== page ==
The moment tautology went tautological

Bear Stearns marks the moment when the global financial crisis went critical.

Larry Elliott. More:

Indeed, it is somewhat surprising that there is not already rioting in the streets, given the gigantic fraud perpetrated by the financial elite at the expense of ordinary Americans.

That’s cos they all bought houses a 45 minute drive from anywhere, Larry.

Bush again:

President Bush on Saturday said the government must guard against going too far in trying to fix the troubled economy, cautioning that “one of the worst things you can do is overcorrect.”

For ‘overcorrect’ to have any meaning, the most common meaning of the word ‘correct’ must be wronged. To correct something means to make right. You might correct me on that and say that in fact, to correct something means to stand over it in leather underpants and whip it.

Is it correct to say that the first sense of ‘correct’ in the last sentence is a correct way of using the word ‘correct’? You might say, well, as long as I understand what you mean in the way you intend it, considerations of what is correct goes out the window. And you would probably be correct to say so. It is probably more correct to say that the correct meaning of the word ‘correct’ depends on the context in which it is spoken.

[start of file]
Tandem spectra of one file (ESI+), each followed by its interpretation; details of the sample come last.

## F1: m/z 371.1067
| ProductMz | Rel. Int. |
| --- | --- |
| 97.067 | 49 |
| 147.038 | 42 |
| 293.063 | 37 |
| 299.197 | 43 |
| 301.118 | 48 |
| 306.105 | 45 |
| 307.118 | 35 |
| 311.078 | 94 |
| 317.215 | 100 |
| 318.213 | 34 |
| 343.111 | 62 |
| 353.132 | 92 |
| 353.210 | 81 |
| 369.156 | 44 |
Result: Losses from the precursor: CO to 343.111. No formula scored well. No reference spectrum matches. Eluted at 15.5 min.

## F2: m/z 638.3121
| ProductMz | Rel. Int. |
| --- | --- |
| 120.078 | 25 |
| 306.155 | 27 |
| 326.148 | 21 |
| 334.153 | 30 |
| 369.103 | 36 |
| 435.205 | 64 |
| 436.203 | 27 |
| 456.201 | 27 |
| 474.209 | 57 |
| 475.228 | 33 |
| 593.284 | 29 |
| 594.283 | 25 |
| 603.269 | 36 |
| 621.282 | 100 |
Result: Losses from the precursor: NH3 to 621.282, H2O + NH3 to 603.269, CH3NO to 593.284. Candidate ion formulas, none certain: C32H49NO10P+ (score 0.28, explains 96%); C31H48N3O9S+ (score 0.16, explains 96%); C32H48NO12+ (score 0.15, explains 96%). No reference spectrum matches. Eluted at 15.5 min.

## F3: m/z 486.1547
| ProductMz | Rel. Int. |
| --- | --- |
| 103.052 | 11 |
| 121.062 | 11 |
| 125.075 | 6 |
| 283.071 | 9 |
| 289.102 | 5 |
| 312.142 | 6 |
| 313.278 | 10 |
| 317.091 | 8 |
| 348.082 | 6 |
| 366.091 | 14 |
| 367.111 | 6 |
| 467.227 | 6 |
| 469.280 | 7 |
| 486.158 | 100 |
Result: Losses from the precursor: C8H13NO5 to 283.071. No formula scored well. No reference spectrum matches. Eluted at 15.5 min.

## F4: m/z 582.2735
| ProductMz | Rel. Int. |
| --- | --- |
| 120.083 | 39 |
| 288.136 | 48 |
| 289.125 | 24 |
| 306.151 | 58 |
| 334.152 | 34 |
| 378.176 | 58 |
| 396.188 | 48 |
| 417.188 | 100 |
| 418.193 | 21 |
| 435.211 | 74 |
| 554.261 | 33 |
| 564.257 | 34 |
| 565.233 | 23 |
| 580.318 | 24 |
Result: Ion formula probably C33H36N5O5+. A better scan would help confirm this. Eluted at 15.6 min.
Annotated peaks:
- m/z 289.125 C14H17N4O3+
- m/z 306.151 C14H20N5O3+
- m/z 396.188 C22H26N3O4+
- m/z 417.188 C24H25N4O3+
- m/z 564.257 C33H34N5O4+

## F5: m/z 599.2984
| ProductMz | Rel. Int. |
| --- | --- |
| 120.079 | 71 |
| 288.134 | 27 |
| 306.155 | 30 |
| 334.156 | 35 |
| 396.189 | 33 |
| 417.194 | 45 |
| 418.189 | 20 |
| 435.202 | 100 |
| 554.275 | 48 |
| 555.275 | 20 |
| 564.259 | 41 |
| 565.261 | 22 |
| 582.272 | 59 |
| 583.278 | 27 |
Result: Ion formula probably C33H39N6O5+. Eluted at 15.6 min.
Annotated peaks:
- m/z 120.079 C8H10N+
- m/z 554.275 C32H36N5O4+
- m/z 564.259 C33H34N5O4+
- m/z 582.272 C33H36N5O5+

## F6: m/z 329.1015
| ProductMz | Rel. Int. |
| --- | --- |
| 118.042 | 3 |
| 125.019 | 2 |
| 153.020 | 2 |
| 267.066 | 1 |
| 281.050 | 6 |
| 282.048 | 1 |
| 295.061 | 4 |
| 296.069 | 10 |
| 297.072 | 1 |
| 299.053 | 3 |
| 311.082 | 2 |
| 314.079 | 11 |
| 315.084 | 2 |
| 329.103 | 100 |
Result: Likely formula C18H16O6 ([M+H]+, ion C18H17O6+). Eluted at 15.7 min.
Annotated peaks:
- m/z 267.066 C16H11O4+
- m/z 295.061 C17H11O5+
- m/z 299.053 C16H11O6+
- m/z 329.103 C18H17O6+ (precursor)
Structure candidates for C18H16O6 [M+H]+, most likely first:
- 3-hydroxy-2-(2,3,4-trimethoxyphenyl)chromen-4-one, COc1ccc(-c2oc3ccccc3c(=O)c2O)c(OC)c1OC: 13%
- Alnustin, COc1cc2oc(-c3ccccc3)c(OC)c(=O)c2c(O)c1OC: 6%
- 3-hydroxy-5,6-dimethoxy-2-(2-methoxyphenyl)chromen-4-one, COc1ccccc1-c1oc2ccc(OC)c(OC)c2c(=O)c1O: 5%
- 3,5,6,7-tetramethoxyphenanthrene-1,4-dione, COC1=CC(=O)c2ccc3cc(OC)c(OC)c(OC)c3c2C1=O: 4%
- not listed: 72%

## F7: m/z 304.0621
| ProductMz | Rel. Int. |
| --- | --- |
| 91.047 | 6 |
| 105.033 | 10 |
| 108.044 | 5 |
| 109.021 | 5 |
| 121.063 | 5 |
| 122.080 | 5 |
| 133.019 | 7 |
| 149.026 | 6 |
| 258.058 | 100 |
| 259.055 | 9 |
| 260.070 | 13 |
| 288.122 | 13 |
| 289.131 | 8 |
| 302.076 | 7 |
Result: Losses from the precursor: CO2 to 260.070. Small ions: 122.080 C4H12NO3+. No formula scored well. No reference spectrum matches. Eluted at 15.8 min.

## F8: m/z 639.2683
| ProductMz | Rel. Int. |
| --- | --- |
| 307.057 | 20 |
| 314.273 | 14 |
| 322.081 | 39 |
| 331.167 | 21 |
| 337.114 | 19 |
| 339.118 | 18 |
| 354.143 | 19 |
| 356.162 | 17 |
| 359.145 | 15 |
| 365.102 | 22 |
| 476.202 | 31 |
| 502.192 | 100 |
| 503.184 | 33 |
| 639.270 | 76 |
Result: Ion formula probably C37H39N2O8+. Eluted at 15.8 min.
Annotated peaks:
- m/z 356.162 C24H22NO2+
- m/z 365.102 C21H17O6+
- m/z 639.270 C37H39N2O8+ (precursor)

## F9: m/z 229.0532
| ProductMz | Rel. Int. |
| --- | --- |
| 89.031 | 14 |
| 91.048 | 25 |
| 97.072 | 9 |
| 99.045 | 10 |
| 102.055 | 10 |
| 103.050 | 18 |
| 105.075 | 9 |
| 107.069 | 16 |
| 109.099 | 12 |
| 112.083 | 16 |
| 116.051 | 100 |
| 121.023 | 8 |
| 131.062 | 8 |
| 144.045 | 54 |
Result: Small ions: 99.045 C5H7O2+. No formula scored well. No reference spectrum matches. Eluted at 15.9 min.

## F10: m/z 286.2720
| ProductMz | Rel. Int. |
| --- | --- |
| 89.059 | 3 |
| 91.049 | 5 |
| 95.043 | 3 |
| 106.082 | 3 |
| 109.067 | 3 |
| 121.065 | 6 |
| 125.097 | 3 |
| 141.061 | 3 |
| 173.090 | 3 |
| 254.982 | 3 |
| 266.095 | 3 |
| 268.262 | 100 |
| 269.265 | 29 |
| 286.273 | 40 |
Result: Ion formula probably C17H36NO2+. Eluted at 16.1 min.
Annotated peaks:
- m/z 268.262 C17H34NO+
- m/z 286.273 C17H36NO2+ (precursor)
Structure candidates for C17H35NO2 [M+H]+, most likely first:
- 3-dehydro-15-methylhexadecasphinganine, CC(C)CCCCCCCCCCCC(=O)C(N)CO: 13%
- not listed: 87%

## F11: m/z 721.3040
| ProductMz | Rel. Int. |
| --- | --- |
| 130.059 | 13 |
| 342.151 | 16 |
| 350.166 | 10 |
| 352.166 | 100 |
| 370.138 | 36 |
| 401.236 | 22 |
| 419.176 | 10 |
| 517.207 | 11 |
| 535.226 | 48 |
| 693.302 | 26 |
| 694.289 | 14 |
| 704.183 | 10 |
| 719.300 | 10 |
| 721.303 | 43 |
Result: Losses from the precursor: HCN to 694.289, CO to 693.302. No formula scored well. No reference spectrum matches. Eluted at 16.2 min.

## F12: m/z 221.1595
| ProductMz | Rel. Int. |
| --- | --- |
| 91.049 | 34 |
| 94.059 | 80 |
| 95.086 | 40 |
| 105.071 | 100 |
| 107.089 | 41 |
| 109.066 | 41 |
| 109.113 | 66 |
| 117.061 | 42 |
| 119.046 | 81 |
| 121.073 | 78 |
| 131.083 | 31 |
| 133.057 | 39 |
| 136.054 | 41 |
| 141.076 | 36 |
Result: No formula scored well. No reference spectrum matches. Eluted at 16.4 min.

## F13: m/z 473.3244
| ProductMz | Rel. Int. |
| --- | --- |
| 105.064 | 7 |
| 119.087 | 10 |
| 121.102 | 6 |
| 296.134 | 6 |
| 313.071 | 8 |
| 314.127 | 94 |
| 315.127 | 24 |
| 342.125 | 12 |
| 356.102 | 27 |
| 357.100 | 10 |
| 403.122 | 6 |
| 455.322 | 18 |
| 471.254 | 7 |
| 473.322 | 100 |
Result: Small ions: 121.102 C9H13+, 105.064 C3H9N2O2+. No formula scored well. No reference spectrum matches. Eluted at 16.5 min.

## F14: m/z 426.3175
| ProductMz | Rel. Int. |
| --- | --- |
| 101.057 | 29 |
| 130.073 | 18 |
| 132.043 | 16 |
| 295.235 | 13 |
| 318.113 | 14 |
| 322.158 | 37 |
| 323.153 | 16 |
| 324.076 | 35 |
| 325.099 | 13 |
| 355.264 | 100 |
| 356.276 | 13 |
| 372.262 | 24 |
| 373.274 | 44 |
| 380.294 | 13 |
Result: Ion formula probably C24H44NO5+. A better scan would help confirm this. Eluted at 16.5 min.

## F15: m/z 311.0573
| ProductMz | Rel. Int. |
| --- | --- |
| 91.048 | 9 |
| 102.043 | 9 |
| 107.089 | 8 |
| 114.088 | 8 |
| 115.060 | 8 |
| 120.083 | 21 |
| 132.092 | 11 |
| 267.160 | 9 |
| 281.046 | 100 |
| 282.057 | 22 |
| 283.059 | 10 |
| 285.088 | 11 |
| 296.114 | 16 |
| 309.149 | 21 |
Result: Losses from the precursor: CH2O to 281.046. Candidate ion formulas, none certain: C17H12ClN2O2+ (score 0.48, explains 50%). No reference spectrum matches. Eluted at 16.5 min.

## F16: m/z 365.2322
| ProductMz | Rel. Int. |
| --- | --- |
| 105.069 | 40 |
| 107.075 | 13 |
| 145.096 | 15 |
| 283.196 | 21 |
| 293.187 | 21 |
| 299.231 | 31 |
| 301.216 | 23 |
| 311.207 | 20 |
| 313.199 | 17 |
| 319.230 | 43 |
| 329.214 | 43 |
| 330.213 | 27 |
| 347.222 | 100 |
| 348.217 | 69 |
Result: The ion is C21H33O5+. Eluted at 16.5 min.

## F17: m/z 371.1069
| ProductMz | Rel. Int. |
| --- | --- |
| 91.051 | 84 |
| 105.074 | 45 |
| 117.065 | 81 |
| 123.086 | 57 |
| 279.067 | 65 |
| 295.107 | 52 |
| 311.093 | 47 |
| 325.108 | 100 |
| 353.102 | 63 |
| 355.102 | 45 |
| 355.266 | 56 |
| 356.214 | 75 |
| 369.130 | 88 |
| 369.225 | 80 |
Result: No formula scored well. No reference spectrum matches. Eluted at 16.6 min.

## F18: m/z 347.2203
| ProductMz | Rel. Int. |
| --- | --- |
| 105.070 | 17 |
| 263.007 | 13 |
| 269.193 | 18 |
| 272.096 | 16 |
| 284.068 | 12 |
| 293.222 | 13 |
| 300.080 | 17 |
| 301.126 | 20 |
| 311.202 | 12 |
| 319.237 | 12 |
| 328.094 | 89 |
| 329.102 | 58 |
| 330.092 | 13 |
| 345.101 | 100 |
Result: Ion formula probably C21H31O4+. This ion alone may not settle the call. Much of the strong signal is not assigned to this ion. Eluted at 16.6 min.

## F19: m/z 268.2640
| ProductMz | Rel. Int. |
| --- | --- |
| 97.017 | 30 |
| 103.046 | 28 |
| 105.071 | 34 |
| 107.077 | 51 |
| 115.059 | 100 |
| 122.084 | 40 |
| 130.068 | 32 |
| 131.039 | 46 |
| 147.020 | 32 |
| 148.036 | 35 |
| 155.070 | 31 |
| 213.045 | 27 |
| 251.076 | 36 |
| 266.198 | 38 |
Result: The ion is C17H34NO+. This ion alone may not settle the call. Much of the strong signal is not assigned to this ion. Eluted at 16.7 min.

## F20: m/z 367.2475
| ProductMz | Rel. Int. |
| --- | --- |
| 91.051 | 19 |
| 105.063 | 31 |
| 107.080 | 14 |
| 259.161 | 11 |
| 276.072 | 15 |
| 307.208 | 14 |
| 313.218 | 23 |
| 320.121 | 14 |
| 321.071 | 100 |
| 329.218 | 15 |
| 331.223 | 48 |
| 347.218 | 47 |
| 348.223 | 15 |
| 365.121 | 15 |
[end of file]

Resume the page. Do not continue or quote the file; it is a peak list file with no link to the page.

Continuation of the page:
That said, there needs to be some sort of distinction between ‘to correct’ when it means ‘to make right’ and ‘to correct’ when it means ‘to act to make right’. In the first sense, it would be simply impossible to ‘overcorrect’, since this would mean ‘to make too right’. But a situation can never be ‘too right’, in the same way that you can never be ‘too 26’. You are either 26 or you aren’t. There is nothing you can do to make you more or less 26. It is the second sense, however, that appears to inform Bush’s use of the word ‘overcorrect’. Superficially, what Bush is saying is that you can overdo it in making things right.

At first glance, this appears to be good sense -no point in overdoing it, only do as much as you need to do. But no amount of ‘acting to make right’ is sufficient, or insufficient, if you don’t actually make right. Bush is expressing a preference for not doing too much in acting to make things right, but there is no difference between this and not doing too little to make things right. Perhaps part of what informs Bush’s view of things is the popular idea of a market ‘correction’: the belief in the condition of commodities possessing a ‘real’ price (not real in the sense of adjusted for inflation, but real in the sense of ‘true’). But all this is precisely the sort of waffle that the interested parties will accept from the spokesman when things appear to be in some rough state of progress and profitability. They know they’re being bullshitted, but have more important things to think about, like staffing levels on their yacht. But once the crisis becomes critical, things begin to acquire an urgent clarity.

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